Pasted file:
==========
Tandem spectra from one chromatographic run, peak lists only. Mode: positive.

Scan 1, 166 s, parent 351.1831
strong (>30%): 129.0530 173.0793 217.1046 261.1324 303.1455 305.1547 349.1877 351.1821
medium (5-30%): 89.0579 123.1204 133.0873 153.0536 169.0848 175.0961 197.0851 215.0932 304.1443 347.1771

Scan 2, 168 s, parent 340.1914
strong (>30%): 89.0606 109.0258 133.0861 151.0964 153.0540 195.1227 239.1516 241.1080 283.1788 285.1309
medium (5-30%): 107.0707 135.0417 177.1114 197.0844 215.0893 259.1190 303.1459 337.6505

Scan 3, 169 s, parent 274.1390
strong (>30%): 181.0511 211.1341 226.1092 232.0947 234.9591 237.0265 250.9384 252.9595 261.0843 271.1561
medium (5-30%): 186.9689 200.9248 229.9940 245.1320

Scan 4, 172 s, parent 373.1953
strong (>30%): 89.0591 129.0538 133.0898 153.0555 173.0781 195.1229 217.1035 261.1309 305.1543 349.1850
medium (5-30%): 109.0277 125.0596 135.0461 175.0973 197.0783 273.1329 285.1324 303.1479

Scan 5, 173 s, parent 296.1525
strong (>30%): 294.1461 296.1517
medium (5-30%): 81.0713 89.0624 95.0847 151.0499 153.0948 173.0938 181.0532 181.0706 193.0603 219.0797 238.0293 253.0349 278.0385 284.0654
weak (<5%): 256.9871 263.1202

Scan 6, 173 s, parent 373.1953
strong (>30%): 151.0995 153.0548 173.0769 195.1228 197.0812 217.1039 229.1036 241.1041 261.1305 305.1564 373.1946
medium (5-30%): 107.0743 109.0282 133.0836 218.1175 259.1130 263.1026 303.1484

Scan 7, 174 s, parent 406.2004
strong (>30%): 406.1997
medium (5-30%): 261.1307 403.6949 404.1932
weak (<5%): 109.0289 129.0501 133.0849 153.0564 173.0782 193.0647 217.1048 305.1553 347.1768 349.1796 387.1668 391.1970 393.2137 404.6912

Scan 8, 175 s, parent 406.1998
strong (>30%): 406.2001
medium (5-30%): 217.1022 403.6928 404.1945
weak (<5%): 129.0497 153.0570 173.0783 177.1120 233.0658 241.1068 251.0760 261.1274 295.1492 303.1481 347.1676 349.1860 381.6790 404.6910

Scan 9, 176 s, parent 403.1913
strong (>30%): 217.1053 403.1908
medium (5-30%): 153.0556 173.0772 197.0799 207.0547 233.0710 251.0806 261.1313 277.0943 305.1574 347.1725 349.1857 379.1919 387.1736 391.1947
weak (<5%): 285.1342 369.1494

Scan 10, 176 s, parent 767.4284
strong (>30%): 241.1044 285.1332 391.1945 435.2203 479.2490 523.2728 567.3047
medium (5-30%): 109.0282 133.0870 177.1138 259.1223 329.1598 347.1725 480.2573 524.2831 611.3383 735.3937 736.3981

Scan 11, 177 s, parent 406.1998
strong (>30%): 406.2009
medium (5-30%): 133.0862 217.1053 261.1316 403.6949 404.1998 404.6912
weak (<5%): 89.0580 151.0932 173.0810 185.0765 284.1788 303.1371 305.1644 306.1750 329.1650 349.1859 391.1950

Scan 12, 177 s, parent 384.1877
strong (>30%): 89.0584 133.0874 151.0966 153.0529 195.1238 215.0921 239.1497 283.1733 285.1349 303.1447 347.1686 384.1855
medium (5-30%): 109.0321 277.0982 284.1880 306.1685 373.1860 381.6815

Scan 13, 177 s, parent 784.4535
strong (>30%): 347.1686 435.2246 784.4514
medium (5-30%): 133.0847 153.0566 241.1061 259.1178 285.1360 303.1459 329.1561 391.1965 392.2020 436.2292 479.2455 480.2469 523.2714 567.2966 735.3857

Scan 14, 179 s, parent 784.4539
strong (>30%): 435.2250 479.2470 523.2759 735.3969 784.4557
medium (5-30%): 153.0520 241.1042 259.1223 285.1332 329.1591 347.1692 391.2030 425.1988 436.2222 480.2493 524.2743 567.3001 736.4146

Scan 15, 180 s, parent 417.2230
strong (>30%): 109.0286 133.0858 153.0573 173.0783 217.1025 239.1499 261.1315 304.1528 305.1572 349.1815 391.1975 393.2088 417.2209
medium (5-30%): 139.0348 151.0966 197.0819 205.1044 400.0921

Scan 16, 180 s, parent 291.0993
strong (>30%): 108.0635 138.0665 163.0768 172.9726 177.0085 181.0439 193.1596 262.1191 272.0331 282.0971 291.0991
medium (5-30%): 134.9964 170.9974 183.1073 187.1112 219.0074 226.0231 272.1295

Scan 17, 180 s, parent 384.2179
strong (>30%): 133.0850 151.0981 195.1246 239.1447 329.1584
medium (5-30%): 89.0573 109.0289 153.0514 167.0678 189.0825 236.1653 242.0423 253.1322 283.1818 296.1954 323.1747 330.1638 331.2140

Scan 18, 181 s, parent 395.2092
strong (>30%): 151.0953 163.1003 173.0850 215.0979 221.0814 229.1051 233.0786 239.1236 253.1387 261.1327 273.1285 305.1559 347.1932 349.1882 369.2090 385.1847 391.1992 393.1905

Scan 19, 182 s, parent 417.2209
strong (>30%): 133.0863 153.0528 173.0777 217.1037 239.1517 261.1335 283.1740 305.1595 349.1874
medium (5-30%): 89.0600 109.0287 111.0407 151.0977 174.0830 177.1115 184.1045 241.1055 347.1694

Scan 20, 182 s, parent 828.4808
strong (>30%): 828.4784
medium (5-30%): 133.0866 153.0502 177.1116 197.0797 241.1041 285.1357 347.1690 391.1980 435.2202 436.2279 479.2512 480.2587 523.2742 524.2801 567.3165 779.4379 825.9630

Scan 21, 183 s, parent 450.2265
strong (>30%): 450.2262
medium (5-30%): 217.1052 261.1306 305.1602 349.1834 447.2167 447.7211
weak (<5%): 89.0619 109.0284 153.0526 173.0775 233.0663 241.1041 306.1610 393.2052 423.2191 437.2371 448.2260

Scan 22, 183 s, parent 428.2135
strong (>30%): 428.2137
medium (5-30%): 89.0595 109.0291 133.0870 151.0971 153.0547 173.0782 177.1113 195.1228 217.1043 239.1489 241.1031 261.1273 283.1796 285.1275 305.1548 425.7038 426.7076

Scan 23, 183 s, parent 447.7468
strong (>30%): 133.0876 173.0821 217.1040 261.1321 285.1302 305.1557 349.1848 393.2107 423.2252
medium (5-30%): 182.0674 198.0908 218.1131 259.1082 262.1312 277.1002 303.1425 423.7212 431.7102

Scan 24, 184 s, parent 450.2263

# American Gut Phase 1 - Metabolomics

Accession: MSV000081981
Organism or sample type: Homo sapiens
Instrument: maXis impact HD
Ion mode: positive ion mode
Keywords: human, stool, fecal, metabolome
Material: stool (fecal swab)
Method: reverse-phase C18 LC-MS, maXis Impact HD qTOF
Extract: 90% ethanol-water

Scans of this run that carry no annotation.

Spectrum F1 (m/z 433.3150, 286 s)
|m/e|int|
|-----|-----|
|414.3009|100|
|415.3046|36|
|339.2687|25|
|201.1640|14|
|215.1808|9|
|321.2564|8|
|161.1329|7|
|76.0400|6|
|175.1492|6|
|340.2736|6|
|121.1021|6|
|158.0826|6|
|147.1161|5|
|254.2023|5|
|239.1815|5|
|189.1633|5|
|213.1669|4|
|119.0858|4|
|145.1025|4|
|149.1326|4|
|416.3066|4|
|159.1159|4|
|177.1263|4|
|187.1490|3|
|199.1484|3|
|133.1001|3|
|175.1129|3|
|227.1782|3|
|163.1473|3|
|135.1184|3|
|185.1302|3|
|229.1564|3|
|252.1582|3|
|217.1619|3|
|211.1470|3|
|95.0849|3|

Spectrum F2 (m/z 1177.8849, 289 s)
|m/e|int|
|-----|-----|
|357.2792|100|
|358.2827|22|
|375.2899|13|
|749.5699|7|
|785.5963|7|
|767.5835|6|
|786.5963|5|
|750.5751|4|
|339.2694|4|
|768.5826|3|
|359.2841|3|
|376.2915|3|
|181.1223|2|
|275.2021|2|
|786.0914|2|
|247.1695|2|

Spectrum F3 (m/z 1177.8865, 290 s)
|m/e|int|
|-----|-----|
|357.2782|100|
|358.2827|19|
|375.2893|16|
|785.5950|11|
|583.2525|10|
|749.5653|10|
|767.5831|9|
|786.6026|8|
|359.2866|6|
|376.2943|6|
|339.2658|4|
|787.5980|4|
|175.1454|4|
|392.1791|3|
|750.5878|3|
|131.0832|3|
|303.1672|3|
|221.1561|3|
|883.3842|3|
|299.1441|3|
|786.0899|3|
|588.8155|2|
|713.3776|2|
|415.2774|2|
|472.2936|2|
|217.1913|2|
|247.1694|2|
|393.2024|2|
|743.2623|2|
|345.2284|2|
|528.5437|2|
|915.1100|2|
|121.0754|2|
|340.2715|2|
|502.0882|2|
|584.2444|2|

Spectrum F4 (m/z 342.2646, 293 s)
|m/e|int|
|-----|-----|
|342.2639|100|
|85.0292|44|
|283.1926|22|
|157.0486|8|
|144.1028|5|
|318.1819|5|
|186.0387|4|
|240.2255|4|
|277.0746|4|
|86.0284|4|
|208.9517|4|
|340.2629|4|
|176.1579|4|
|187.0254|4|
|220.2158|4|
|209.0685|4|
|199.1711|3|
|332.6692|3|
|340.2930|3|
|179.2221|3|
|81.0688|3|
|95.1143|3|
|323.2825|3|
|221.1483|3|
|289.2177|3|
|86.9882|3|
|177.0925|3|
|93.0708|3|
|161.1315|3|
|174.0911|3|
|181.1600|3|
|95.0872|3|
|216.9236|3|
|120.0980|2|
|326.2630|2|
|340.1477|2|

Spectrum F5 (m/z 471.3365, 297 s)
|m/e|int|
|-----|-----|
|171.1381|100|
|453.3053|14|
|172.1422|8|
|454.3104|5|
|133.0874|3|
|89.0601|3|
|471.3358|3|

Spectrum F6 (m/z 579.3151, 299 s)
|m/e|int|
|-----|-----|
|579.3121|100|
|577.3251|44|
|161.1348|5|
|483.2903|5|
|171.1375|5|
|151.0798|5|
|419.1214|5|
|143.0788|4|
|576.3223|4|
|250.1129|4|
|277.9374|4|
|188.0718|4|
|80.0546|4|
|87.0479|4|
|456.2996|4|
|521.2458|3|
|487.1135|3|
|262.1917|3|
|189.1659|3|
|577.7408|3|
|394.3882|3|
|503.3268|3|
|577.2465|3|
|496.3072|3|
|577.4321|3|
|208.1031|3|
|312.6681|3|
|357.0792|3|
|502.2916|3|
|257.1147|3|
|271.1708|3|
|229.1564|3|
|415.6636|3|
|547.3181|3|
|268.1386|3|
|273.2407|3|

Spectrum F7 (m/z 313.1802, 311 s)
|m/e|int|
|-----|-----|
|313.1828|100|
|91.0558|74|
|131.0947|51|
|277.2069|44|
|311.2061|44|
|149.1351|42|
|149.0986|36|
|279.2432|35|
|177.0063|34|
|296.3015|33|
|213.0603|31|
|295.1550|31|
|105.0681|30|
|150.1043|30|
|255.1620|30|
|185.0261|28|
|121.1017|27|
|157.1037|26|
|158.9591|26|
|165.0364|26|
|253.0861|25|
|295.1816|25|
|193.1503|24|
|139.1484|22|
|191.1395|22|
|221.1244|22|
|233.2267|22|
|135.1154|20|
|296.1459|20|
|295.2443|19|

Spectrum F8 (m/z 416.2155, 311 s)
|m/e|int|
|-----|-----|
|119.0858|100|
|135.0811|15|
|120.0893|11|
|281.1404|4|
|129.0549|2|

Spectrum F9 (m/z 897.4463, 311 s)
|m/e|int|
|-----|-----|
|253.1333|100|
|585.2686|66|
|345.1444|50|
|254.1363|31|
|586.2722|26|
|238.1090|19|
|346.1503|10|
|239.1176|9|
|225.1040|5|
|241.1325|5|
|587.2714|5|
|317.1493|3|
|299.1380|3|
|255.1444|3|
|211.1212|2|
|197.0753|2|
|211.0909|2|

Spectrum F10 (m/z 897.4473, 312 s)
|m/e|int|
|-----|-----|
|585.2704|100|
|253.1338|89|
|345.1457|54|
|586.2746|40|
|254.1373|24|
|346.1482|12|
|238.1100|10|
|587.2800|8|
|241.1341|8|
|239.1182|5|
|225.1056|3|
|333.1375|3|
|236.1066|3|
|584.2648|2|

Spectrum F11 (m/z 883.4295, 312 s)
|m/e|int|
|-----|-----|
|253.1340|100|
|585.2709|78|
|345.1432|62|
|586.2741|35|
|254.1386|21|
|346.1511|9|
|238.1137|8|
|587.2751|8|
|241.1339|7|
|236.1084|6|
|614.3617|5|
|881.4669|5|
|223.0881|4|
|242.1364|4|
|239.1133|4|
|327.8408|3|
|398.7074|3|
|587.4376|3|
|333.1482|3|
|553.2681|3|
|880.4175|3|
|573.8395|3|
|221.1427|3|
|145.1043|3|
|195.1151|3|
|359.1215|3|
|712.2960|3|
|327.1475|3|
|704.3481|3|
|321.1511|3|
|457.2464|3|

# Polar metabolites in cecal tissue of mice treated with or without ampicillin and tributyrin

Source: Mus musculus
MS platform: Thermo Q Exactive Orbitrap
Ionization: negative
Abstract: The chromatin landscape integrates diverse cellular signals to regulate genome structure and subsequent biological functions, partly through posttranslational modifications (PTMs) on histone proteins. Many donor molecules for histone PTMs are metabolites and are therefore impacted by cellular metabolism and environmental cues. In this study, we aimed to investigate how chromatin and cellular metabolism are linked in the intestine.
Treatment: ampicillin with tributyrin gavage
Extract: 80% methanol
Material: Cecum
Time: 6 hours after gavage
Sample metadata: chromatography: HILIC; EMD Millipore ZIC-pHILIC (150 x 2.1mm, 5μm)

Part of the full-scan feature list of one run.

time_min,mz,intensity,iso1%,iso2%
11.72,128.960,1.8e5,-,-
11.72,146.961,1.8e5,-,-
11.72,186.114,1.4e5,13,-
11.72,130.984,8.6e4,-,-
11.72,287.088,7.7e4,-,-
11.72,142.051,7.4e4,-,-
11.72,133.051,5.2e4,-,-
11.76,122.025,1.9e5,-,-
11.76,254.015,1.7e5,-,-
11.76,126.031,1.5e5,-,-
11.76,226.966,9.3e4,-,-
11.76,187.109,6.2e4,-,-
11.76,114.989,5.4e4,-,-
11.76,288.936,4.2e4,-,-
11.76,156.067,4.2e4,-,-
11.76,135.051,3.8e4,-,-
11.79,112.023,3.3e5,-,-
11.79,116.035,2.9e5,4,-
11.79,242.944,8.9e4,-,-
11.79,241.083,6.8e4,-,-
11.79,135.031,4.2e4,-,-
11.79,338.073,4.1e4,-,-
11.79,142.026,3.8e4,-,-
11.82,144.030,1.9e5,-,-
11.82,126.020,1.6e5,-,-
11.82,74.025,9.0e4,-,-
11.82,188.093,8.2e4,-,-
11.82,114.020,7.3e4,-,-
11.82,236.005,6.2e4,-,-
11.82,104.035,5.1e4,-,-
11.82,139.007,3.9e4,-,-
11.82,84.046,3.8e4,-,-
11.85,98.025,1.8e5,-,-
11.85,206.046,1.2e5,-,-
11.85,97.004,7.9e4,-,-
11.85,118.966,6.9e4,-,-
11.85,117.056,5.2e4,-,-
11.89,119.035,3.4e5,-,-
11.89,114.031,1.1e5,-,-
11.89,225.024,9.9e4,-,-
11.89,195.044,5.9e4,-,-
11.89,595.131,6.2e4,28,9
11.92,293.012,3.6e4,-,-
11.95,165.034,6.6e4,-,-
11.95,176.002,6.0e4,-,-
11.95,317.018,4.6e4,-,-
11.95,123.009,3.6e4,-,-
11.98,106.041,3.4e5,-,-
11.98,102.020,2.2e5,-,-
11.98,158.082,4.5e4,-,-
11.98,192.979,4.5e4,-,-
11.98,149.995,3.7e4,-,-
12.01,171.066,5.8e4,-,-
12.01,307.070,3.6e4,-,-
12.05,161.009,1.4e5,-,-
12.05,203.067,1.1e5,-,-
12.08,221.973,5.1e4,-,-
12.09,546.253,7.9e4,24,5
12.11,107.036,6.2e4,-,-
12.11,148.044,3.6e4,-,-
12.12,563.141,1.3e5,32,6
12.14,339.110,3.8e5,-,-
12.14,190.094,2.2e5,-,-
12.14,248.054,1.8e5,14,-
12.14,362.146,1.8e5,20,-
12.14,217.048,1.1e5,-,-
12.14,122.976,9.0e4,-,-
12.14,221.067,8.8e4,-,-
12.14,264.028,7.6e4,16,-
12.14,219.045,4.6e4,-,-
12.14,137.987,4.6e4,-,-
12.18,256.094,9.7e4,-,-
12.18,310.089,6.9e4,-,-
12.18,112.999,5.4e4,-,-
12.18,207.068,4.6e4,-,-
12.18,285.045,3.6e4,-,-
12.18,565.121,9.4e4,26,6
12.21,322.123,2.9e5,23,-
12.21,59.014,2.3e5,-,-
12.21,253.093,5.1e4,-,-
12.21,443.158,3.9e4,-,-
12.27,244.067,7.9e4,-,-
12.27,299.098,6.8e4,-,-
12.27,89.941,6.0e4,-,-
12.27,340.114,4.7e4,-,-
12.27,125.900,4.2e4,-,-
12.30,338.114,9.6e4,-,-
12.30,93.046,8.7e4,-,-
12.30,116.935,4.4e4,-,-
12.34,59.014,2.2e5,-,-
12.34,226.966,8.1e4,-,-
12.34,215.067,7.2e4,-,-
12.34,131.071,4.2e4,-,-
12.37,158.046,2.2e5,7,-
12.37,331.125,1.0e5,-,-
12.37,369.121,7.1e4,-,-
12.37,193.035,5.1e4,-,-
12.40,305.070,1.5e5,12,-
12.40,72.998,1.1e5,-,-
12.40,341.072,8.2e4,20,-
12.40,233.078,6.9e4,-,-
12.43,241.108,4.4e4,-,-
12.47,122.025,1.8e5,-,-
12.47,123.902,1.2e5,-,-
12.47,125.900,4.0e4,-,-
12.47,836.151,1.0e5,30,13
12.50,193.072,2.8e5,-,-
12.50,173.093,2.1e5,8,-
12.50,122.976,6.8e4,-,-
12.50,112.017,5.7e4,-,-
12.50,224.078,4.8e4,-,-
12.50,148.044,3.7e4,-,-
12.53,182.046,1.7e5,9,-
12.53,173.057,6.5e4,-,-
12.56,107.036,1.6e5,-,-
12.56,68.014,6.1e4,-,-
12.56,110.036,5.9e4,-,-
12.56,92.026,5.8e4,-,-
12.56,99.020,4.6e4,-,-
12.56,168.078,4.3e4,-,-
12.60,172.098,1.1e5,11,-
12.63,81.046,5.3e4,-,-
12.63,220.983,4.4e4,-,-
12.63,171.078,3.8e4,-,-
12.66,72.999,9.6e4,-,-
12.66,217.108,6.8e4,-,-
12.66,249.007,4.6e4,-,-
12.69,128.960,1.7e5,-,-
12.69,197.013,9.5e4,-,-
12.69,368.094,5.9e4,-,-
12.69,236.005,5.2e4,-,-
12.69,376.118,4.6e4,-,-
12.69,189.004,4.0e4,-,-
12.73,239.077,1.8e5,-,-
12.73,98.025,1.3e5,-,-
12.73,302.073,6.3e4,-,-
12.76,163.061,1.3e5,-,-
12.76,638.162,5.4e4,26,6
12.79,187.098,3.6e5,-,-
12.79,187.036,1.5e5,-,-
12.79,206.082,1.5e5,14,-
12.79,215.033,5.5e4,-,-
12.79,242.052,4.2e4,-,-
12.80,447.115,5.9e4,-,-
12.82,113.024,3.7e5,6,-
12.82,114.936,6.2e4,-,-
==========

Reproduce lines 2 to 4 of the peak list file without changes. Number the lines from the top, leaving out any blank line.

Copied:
Scan 1, 166 s, parent 351.1831
strong (>30%): 129.0530 173.0793 217.1046 261.1324 303.1455 305.1547 349.1877 351.1821
medium (5-30%): 89.0579 123.1204 133.0873 153.0536 169.0848 175.0961 197.0851 215.0932 304.1443 347.1771